Oh Yes They Did: Domino’s Fixing Roads Across America


dominos logo on filled pothole


Several restaurant chains have set the media ablaze in the past month, between Starbucks’ massive diversity-training initiative (or more accurately, virtue-signaling) and IHOP’s name change to IHOB, the International House of Burgers (which may or may not just be a stunt). One of the most interesting, however, has been the Domino’s “Paving for Pizza” campaign. According to the program’s official website, “Potholes, cracks, and bumps in the road can cause irreversible damage to your pizza during the drive from Domino’s. We can’t stand by and let your cheese slide to one side, your toppings get un-topped, or your boxes get flipped. So we’re helping to pave in towns across the country to save your good pizza from these bad roads.”

As the company states on the Paving for Pizza website, they are only donating funds to partnered municipalities to cover these road repairs. They are not taking any actual responsibility for conducting these repairs. You would be forgiven for thinking otherwise, however, given that the Internet and even the relevant website is awash with photographs of vehicles and construction cones marked “Paving for Pizza” with the Domino’s logo. Also, it is worth noting that any areas of road repaired under the partnership are marked with the Domino’s trademark logo and slogan: “Oh Yes We Did.”

The reaction to this program has been rather interesting to follow. Town governments certainly seem happy with the results. Michael Montgomery, a town administrator for Bartonville, TX, stated, “I was ecstatic; I didn’t think it was possible, but Domino’s delivered on their promise to fix potholes in Bartonville.” The mayor, Bill Scherer, agreed that “this unique, innovative partnership allowed the town of Bartonville to accomplish more potholes [sic] repairs.” Bartonville, TX— with 8 potholes fixed and 3 roads repaired thanks to Domino’s— is featured on the website with the appropriate comments, as are Burbank, CA (5 potholes fixed, 1 road repaired), Athens, GA (150 square yards of failing roadway repaved), and on my own Delmarva peninsula, Milford, DE (40 potholes fixed, 10 roads repaired).

Public and media reaction has seemed to be more neutral, best characterized in a sentence as, “Well, that’s interesting.” As The Hill notes, Domino’s has contributed to road and infrastructure measures before, but this case is something different in terms of its scale and the attention it is receiving. In the world of social media, I have personally observed a more definitive reaction from a number of libertarians with anarcho-capitalist leanings (meaning a lack of belief in official government, focusing on the free market and capitalist interest as the driving forces of society). These “ancaps,” as they are colloquially known, are celebrating the Paving for Pizza initiative as a victory, proving the superiority of the private sector.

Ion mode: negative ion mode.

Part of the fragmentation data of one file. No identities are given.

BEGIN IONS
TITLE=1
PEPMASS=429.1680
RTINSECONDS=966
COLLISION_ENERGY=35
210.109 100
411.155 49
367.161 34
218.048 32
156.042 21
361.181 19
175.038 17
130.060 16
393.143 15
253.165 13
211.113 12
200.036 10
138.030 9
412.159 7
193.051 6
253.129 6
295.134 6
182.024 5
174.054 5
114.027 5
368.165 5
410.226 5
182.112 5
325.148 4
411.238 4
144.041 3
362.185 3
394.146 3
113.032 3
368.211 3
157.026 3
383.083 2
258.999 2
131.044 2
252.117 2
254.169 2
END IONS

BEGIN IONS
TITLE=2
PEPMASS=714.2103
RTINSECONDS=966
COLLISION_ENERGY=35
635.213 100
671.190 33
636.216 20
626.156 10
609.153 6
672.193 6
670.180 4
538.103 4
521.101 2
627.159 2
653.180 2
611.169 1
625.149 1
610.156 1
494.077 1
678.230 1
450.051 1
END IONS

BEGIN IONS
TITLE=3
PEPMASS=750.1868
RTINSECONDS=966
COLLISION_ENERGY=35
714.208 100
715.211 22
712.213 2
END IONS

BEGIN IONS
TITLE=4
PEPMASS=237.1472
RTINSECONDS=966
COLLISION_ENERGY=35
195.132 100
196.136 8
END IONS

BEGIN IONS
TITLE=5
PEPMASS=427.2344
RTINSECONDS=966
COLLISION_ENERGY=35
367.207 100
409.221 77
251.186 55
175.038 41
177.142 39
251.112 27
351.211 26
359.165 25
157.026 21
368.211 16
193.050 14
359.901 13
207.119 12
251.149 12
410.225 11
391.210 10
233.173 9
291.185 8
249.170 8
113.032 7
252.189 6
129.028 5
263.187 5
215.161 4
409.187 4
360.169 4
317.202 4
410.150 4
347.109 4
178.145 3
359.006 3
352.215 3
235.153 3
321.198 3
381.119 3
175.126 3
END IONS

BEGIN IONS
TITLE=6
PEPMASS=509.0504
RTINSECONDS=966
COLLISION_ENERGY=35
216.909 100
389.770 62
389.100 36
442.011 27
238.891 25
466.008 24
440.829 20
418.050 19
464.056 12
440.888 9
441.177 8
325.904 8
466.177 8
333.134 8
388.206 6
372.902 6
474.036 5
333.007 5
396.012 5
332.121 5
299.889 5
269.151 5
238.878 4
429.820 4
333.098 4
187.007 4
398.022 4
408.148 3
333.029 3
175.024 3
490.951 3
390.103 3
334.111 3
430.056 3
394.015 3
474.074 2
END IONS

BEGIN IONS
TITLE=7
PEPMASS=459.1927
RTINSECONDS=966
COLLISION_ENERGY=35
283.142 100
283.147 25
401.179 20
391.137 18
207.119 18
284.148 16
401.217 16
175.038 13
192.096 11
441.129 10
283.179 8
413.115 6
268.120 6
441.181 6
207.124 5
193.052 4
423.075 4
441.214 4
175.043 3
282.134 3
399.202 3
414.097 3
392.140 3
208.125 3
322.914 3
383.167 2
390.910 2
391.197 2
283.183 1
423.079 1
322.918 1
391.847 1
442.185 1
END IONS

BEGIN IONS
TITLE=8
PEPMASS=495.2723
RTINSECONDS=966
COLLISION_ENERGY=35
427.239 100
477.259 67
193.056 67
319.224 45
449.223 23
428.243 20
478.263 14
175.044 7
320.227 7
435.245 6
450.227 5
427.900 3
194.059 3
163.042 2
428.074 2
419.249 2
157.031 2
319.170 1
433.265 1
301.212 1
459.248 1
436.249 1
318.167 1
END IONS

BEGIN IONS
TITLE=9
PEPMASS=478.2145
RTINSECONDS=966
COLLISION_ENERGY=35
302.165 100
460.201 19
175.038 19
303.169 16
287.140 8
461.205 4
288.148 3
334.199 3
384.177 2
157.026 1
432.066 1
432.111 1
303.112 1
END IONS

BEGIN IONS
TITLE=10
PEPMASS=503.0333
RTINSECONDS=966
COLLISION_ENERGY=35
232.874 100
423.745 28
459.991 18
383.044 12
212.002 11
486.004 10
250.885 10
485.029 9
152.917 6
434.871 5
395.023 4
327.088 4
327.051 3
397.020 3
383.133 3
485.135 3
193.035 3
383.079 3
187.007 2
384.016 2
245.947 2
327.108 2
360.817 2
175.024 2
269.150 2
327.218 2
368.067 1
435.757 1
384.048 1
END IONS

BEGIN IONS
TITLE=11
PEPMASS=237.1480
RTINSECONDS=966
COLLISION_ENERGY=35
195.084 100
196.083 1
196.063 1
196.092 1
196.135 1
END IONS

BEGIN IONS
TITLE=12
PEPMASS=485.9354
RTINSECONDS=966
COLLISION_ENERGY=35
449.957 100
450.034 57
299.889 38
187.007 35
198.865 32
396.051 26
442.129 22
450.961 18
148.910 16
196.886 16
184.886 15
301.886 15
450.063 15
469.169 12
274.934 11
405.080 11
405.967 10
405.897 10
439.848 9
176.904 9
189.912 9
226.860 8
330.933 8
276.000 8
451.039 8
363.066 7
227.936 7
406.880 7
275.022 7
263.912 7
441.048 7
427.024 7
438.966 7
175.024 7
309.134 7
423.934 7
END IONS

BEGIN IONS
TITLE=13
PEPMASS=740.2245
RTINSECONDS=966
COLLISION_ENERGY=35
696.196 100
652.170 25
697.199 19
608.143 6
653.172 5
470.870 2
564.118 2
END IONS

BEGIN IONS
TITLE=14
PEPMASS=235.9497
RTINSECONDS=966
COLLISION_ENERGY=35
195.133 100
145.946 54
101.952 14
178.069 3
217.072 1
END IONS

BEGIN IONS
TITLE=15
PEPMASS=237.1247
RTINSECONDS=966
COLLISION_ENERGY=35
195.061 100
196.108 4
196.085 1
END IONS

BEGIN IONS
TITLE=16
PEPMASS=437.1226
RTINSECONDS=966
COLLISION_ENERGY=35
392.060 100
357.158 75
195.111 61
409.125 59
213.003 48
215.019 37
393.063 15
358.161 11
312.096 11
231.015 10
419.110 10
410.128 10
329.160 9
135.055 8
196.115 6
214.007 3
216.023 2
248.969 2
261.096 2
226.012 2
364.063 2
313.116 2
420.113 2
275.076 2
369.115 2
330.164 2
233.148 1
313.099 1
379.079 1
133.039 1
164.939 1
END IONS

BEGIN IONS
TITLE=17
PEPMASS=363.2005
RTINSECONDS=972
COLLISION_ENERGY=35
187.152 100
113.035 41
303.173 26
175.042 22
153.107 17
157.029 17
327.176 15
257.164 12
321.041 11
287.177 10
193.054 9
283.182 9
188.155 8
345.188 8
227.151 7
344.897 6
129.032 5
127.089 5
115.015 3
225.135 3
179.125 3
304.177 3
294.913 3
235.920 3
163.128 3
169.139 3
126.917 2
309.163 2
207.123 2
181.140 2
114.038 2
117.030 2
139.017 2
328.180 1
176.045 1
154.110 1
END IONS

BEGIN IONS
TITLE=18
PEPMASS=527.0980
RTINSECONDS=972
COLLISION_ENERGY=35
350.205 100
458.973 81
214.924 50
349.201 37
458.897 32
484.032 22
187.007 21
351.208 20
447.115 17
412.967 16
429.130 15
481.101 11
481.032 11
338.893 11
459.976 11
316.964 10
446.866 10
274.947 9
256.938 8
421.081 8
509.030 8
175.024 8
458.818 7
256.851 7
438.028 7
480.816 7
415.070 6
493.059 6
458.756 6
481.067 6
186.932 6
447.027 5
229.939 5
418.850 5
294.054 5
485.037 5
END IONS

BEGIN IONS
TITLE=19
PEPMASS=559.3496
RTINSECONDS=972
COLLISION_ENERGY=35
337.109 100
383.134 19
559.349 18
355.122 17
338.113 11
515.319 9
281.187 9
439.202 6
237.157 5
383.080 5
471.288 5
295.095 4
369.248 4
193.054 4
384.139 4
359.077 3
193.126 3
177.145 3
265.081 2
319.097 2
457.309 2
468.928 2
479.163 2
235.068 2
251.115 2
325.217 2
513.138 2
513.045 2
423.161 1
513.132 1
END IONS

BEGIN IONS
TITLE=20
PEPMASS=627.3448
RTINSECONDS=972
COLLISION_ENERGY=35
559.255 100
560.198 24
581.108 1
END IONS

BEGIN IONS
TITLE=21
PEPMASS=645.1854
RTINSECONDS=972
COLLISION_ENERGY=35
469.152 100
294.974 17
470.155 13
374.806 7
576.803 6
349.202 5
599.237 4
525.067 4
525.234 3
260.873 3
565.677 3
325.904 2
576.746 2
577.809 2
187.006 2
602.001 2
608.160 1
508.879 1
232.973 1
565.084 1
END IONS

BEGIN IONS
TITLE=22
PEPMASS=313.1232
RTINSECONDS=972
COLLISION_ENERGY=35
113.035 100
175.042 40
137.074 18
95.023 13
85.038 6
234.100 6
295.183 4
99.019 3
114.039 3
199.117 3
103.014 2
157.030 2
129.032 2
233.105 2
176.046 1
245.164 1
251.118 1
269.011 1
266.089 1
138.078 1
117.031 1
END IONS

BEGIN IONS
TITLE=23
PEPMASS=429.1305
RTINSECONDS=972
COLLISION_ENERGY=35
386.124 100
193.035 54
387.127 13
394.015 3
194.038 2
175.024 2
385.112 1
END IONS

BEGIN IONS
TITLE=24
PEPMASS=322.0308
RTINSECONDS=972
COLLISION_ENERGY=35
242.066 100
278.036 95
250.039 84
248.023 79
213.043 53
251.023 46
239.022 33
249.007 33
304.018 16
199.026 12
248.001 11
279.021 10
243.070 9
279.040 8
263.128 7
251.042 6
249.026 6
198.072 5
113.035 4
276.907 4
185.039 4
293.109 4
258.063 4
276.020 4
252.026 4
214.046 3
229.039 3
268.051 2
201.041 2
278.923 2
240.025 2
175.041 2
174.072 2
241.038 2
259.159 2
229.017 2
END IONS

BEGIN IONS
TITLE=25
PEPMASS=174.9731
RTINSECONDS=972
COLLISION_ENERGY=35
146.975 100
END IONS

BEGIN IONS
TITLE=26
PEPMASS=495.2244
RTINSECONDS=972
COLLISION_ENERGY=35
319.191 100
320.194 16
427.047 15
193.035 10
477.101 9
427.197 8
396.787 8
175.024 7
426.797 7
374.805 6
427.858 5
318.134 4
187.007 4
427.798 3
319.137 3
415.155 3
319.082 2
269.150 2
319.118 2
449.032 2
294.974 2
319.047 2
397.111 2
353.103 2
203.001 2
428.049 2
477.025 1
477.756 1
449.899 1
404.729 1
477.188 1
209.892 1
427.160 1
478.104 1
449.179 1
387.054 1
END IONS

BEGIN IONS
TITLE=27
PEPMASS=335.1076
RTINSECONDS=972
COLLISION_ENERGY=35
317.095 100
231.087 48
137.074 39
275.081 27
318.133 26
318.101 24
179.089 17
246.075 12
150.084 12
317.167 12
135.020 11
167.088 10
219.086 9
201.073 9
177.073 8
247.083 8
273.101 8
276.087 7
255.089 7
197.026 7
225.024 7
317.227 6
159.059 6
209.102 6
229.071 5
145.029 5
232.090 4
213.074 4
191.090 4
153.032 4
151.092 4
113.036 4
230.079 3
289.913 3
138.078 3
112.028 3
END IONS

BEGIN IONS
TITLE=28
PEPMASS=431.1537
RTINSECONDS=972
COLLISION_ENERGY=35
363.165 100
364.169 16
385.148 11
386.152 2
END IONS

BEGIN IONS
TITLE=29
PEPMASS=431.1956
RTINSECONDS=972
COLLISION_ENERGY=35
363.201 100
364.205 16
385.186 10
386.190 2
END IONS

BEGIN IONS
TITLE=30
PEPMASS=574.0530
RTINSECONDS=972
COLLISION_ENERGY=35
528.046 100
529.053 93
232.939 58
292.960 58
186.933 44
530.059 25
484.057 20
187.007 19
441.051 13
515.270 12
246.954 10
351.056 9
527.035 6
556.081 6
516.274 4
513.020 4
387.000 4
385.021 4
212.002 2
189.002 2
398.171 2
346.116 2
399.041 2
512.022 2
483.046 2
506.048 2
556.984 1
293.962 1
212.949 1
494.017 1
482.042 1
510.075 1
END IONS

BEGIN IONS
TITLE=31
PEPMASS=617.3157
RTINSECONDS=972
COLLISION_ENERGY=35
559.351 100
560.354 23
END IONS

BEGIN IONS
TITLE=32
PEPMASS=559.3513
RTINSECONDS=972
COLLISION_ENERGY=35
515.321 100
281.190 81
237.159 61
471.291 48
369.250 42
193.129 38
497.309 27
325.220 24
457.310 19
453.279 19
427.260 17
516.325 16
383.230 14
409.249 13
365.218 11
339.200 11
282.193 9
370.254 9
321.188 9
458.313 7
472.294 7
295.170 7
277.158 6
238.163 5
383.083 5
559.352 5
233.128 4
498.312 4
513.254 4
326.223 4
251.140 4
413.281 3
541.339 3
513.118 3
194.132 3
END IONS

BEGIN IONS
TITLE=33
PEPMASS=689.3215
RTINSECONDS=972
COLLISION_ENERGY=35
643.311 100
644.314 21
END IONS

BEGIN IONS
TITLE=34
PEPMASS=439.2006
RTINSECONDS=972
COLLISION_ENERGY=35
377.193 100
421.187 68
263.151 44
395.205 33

Without giving too much credence to the chatter of "fringe" ideologies, it should be pointed out that this argument has some inherent flaws: 1) Domino’s is not actually overseeing the repairs of the roads, only donating money to the towns; 2) Domino’s is not actually creating any new roads in any way, only paying to repair existing roads; 3) most importantly, this initiative does not seem to be a simple gesture of goodwill, or even a large-scale effort to boost customer satisfaction. It says a lot that the equipment is marked with Domino’s/Paving for Pizza logos and that a Domino’s logo is left in every filled pothole. Plain and simple, it is a publicity stunt, which is not necessarily a bad thing, as the roads are certainly benefitting. Nonetheless, Domino’s has certainly set a fascinating precedent for public and private cooperation.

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